I sent out a company-wide email yesterday asking who wanted tickets for the yearly company Red Sox game. Within three minutes - THREE MINUTES! - thirty people had responded. These are busy people, woman, busy people who are thinking about any number of things besides baseball but that one suggestion of spring, of warm breezes and Fenway smells and a night game on a Friday evening in May made all these important people drop what they were doing and respond with a resounding, "Yes! Sign me up!" Because warm thoughts are hard to come by these days.

I'm all for our hearty New England souls and our "we can take it" badge of honor represented by surviving this weather but right now I am sorely longing for warm, overpriced beer in a plastic cup and peanut shells crunching under my feet.

I mean, it snowed three feet on Sunday,
literally trapping me in my house as they'd closed the roads to passenger traffic and leaving me with no choice but to pace back and forth in my tiny living room during the Pats/Steelers AFC Championship Game. Maybe you don't understand how this works. When there is an important or potentially stressful game on - and let's face it, what game isn't stressful for me? - I need an escape route. I need to be able to walk around the block to clear my head and scare the shit out of my neighbors by attempting to see the score on TV through their windows. I need to be able to hop in my car, switch off the radio, drive around aimlessly and call Heather and demand to know what's going on. I cannot do these things when I am trapped in my house by order of the State of Massachusetts as mandated by your pissed off mood swings. Are you trying to drive me completely, stark-raving, mental patient, batshit crazy? 'Cause it's working. And then, THEN, just when I'm starting to adjust to the twelve-foot snow bankings and I've promised my car a remote starter with my next paycheck, you dump another six inches of snow on me. Is that your idea of a sick fucking joke?

I mean it, woman. Chill. And by "chill," I mean, "warm the hell up." This isn't funny anymore. You do realize that spring training starts in three weeks, yes? Pitchers and catchers report? Because right now, Opening Day seems very, very far away.

On my TV, Foulke just tossed the one-hopper back to Minky and the Red Sox won the World Series for the first time in 86 years. Perhaps it's possible that Hell has literally frozen over. Millar is hugging Varitek and Wakefield is crying. Now those are chills. I guess I remember why I live here after all.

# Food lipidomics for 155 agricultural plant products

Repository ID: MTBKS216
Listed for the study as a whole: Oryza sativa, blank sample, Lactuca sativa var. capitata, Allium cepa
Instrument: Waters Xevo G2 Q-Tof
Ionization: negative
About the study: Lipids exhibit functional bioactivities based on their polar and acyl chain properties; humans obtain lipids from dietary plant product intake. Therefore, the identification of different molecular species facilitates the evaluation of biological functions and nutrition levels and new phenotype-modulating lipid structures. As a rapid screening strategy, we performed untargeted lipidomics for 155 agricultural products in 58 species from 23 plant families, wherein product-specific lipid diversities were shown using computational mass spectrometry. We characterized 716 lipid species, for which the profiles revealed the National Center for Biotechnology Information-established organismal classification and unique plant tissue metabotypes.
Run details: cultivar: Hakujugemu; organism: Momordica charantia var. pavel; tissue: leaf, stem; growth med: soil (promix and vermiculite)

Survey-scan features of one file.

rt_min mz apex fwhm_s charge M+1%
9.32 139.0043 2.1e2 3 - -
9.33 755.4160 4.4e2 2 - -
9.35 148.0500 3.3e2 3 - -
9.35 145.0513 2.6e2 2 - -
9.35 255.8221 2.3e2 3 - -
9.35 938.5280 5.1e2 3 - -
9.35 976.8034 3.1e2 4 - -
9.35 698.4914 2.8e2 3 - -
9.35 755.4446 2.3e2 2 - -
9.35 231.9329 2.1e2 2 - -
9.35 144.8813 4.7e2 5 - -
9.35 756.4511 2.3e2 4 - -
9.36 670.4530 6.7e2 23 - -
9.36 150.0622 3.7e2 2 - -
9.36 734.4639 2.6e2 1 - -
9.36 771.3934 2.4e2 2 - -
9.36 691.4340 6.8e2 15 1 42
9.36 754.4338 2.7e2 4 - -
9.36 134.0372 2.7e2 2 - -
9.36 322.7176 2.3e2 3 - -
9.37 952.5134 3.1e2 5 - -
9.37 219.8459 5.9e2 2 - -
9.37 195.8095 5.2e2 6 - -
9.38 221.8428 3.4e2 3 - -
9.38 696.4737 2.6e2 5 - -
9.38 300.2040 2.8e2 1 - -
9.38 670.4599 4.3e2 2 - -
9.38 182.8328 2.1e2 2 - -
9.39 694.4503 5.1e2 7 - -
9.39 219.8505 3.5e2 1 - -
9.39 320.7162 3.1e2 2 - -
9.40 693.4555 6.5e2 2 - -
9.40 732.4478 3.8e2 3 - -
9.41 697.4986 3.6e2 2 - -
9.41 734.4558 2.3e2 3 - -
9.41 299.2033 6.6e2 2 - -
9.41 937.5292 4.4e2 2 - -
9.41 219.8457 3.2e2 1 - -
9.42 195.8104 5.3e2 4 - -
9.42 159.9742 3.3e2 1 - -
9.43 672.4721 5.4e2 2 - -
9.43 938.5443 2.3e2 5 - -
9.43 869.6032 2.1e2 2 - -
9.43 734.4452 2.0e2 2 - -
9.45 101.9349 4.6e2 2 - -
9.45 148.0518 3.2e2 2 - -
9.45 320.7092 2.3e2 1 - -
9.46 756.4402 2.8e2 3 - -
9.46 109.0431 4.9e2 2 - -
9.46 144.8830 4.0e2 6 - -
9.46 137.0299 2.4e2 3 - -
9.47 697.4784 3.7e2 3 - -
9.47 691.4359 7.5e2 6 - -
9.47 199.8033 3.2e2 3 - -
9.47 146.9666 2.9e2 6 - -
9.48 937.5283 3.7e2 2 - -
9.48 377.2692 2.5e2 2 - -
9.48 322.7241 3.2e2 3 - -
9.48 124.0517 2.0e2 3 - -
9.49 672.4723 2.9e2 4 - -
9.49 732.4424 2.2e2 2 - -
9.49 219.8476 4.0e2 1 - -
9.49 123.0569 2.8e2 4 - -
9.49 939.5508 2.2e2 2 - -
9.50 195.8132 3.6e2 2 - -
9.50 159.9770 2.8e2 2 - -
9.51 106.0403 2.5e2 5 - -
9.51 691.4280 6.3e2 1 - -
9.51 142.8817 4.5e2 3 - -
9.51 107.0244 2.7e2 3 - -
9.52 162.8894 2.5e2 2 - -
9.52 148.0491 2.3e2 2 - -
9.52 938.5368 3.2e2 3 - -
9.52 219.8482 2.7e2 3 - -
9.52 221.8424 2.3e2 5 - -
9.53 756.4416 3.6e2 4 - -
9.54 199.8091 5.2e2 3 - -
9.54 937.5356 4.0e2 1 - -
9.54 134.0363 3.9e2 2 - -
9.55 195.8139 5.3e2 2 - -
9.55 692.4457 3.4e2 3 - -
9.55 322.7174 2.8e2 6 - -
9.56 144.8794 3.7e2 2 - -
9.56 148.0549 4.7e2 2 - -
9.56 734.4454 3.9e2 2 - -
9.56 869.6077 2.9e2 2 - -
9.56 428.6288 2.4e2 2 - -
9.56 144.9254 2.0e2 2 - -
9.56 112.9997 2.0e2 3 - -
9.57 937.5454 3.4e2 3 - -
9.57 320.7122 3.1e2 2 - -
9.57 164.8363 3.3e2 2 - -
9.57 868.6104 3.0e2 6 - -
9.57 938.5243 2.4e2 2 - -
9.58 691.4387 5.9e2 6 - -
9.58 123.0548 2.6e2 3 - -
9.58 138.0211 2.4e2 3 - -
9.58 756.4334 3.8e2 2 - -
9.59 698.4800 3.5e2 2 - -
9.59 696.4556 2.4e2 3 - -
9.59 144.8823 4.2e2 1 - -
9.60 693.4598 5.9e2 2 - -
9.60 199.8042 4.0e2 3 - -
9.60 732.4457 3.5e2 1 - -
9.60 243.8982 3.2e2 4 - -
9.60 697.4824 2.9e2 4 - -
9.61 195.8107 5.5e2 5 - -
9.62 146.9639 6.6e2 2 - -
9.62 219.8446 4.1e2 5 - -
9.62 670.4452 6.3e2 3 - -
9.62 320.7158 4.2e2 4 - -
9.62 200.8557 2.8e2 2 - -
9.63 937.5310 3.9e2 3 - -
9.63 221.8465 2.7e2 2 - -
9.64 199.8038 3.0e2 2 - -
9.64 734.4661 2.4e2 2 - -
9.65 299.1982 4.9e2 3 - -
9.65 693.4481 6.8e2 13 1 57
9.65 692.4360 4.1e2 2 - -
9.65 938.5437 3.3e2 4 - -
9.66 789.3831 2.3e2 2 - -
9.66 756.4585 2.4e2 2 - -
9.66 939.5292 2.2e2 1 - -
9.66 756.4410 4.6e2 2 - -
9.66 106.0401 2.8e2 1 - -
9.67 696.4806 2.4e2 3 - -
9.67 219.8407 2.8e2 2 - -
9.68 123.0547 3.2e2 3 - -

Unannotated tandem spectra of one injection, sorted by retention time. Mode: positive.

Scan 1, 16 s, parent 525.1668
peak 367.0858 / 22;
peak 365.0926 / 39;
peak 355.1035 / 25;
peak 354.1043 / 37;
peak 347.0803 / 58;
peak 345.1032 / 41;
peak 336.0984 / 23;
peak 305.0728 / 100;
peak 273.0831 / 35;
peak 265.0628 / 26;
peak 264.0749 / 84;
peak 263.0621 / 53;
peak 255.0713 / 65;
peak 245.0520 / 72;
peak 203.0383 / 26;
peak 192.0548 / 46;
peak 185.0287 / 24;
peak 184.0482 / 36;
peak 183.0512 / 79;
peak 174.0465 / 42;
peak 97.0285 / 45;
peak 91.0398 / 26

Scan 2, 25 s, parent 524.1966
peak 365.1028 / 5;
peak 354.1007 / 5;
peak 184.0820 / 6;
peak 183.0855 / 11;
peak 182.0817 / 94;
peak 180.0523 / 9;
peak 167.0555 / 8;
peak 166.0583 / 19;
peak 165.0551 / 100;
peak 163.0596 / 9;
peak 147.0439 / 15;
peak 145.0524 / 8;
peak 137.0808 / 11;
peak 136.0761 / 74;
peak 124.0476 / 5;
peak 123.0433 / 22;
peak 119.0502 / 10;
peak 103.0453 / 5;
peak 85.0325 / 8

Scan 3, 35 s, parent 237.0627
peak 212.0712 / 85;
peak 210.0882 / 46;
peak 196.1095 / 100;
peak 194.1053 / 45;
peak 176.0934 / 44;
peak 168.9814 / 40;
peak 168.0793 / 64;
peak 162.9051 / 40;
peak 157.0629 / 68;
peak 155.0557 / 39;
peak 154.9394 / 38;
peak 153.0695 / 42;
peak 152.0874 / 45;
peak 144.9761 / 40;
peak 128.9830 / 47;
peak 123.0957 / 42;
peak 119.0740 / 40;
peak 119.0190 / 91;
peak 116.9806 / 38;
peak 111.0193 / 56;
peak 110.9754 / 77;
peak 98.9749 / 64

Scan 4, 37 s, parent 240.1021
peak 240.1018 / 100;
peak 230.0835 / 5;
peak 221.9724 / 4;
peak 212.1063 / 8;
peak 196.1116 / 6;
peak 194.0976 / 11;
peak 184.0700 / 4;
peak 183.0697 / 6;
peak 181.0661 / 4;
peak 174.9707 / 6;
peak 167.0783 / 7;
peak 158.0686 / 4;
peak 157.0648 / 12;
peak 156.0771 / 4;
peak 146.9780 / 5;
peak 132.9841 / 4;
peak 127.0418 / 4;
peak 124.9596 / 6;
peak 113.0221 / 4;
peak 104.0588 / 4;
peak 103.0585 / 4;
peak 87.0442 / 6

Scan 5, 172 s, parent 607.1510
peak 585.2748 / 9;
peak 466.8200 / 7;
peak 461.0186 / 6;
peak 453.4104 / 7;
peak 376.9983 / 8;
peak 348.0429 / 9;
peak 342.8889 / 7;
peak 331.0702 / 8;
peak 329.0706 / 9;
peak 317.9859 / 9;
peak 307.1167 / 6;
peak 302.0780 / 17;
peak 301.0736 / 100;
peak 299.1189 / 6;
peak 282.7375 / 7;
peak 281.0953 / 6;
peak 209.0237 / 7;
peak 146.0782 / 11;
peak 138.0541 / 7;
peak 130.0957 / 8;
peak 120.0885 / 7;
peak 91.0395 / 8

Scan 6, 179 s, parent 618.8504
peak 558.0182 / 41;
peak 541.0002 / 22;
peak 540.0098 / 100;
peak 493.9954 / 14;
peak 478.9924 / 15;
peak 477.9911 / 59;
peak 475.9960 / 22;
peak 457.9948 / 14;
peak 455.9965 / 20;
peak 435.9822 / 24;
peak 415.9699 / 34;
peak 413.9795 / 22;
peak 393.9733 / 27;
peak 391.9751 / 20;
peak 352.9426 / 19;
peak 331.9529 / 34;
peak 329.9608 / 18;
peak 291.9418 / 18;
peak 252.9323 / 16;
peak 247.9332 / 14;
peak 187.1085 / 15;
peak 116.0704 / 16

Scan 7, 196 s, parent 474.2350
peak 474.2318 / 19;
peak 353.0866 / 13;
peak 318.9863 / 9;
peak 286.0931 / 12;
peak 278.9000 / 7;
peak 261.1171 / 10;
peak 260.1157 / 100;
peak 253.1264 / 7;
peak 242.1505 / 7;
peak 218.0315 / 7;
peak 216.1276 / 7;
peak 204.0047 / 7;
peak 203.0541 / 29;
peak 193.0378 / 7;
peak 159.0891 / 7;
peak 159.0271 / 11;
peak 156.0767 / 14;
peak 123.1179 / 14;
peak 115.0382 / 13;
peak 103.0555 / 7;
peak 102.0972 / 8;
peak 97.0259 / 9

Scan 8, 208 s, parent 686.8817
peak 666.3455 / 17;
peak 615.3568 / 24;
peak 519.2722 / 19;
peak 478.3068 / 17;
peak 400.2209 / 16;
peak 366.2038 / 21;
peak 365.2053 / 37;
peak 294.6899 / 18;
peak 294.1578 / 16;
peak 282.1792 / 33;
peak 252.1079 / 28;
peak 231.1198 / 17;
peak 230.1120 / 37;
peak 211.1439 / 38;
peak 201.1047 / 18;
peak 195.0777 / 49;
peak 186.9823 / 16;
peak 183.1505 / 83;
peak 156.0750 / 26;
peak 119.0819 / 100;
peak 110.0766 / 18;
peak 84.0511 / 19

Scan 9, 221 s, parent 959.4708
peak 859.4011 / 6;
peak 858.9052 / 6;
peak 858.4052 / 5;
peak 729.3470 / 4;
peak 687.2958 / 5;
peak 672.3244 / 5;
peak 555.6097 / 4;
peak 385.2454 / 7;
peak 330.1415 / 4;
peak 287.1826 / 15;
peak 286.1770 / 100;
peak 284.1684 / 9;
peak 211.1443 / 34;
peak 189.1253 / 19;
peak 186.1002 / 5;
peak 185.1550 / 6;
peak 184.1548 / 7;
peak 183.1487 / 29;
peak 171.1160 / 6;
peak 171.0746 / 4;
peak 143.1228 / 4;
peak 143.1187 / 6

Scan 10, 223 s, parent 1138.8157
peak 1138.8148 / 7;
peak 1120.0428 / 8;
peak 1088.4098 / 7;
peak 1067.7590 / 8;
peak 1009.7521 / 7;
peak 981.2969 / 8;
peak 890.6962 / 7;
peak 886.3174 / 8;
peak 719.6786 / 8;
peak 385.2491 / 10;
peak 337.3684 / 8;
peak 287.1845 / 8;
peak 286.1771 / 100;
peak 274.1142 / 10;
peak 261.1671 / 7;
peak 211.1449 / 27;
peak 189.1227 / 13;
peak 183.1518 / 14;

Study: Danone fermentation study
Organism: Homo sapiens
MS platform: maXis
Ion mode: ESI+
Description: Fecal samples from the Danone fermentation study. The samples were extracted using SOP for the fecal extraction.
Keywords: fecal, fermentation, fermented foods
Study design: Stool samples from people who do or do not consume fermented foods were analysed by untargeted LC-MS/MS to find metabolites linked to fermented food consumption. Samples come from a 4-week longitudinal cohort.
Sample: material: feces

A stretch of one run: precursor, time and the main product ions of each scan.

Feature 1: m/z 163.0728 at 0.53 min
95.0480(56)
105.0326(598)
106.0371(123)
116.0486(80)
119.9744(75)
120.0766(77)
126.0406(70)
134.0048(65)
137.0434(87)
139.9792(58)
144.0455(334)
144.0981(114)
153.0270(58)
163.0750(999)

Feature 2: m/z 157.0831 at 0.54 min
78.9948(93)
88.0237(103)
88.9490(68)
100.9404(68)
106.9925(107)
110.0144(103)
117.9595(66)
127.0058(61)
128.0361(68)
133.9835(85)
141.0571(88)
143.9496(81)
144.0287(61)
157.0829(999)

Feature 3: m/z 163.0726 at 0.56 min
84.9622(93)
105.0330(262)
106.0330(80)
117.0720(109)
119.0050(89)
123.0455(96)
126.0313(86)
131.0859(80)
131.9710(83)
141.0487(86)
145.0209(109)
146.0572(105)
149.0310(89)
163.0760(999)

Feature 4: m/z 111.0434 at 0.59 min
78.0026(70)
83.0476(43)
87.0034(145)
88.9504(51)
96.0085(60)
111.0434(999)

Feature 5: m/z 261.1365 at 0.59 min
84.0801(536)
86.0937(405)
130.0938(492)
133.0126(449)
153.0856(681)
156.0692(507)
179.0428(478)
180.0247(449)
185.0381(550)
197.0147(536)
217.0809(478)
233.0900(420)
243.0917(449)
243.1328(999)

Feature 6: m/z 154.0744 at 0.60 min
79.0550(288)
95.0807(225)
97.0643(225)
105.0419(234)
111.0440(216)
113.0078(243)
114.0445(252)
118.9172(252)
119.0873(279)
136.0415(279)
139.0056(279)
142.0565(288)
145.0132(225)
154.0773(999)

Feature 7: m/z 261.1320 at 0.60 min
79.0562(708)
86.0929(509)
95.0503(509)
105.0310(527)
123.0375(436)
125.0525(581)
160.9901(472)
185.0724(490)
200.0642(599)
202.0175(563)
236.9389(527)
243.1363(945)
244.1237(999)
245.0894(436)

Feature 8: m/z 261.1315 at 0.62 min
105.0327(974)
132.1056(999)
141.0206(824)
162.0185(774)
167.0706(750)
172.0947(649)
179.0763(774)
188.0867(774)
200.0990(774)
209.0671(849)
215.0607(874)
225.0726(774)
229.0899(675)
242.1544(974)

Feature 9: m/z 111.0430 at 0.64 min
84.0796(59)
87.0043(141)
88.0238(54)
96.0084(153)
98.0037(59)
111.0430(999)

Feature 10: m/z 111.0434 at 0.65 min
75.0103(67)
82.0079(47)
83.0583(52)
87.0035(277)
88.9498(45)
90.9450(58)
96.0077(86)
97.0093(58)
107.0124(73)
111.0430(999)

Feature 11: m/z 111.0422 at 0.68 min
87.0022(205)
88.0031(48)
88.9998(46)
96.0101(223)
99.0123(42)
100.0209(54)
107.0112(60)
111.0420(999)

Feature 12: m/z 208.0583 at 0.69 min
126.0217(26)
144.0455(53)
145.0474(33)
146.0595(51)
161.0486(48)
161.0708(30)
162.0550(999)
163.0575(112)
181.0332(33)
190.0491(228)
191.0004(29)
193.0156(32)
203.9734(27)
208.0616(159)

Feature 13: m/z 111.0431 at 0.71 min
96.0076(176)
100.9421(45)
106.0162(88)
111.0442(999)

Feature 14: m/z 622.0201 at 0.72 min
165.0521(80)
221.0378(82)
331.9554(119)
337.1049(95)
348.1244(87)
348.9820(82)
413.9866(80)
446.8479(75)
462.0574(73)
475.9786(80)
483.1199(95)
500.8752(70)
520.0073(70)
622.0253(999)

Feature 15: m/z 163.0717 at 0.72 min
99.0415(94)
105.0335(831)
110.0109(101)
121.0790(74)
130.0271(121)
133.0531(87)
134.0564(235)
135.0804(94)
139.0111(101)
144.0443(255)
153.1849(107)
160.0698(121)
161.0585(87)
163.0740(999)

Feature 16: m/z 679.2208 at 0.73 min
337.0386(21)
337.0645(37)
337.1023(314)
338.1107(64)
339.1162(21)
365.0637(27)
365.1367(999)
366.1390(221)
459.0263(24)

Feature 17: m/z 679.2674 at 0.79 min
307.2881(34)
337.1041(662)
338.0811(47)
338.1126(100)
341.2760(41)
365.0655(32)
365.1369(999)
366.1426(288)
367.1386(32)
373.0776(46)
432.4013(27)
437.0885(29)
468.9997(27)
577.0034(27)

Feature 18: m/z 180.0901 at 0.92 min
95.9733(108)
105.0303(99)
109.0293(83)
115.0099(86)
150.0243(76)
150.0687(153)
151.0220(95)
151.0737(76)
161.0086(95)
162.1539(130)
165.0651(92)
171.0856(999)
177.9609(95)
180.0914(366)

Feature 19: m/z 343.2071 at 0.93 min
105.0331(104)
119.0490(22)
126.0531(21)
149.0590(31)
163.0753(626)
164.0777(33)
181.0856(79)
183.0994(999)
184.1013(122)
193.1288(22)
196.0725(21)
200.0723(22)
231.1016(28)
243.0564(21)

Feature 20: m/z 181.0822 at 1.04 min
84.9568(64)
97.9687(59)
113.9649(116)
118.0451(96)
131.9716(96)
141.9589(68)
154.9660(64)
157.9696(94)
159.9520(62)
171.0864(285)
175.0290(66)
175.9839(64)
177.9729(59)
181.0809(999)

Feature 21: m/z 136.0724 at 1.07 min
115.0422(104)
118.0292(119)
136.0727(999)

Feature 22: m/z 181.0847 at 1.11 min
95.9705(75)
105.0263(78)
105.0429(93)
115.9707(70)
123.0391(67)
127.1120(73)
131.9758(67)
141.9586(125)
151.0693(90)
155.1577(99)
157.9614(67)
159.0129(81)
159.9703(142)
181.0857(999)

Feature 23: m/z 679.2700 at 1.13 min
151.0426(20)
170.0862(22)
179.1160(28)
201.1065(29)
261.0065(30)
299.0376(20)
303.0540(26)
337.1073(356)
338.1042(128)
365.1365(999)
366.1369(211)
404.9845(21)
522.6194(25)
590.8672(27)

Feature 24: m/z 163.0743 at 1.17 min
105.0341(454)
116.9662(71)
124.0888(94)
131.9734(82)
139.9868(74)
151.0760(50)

Beat that, woman.



Thursday, January 27, 2005

Respect the Tek!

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(Oh Captain! My Captain)

I realize that the Patriots are in the Super Bowl. Oh boy, do I realize it. And along those lines - wheeee! But the three feet of snow on the ground is making me wistful for summer and baseball season. So I've decided to address one of my favorite baseball-related topics. That, and we've got ten days until the Super Bowl and if I don't take a break from obsessing about the state of Richard Seymour's knee and whether or not T.O. will play, I'll never make it to next Sunday without severe heart palpitations. And so it goes...

There are many things about which I cannot be rational. I think canned parmesan cheese is evil. I strongly believe pleated pants should be outlawed. I think Starbucks is overrated and overpriced. And I believe Jason Varitek is God's gift to baseball. I argue this point constantly and I am steadfast in my opinion. But for fairness's sake, I shall try to explain.

Aside from Trot Nixon and now, Kevin Youkilis, Varitek is the closest thing we've got in
Boston to a through and through Red Sox player. In 1997 Varitek came over from the Seattle organization in a trade that involved jettisoning embattled reliever Heathcliff Slocumb for what were, at the time, two promising but as yet unproven prospects. One was Derek Lowe. (Bye, D-Lowe, enjoy L.A.!). The other was Jason Varitek. You can say what you want about Dan Duquette, and many have, but that is easily, easily the best trade he made during his tenure as Red Sox general manager. It may be one of the best Red Sox trades of all time.

That said, no one knew quite what we were getting in Varitek. At the time, he was a 25-year-old minor league prospect out of Georgia Tech. He had some impressive work on his resume - Little League World Series, College World Series, Olympics, only player to have his number (33) retired by Georgia Tech - but we still weren't sure about this guy. In 1998, he played in 86 major league games, splitting time with Scott Hatteberg. In 1999, with Hatteberg plattooning, the position was all his. He played through the 2000 season as well, only missing 23 games. But it was in 2001 that his true value became clear.

Ironically, Varitek only played 51 games in 2001. On June 6th, he broke his elbow making a spectacular diving catch in foul territory against the Detroit Tigers' Shane Halter. He had surgery six days later and did not return for the remainder of the season. Catching duties were split between Hatteberg and Doug Mirabelli.